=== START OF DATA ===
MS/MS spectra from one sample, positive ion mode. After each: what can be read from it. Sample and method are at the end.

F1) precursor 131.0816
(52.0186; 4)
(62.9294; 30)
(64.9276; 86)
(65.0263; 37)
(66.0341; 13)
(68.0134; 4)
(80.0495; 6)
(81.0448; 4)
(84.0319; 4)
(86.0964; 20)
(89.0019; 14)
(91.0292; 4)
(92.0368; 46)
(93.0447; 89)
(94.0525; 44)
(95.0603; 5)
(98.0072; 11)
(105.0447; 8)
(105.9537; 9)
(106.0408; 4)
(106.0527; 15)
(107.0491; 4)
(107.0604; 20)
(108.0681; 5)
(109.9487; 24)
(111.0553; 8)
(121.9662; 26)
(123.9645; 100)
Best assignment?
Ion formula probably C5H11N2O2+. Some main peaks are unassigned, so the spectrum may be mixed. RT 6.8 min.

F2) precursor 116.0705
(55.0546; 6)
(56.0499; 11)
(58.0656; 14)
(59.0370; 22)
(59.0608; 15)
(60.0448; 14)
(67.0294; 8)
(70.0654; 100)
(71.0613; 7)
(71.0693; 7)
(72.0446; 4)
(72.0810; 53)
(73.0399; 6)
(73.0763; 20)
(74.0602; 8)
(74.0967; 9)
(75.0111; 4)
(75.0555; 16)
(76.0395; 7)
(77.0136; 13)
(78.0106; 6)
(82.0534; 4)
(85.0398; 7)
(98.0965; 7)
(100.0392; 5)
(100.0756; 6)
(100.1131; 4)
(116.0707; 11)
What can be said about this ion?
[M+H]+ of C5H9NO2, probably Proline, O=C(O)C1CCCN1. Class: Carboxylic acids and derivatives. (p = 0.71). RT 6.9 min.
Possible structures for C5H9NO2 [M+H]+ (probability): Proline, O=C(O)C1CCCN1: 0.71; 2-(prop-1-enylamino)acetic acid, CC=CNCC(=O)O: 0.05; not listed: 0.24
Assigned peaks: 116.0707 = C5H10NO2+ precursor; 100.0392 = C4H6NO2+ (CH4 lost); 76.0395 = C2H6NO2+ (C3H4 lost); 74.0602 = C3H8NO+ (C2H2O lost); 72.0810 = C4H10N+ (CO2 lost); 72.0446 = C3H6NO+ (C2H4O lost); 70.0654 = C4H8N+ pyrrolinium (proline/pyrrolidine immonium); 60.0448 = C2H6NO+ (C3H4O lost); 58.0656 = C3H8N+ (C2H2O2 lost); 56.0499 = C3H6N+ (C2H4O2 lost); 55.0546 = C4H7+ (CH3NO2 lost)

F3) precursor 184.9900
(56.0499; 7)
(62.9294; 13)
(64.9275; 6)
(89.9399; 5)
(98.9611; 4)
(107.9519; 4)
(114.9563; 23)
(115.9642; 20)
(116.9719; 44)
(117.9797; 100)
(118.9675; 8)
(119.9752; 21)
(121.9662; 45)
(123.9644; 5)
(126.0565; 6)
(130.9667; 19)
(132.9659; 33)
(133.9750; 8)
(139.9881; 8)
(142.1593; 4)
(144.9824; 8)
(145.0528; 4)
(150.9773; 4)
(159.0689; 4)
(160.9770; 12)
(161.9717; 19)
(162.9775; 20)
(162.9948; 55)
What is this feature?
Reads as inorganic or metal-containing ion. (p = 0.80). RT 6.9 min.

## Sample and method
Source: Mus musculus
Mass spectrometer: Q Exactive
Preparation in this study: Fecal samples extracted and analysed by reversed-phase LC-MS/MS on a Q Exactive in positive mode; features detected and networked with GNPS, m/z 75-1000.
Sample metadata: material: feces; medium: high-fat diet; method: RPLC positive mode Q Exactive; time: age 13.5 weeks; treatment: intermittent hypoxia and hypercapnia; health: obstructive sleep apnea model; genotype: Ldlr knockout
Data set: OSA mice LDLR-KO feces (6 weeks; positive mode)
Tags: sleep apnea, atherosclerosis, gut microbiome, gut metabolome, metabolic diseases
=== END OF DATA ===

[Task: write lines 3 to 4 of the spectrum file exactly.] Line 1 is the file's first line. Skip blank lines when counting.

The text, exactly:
(52.0186; 4)
(62.9294; 30)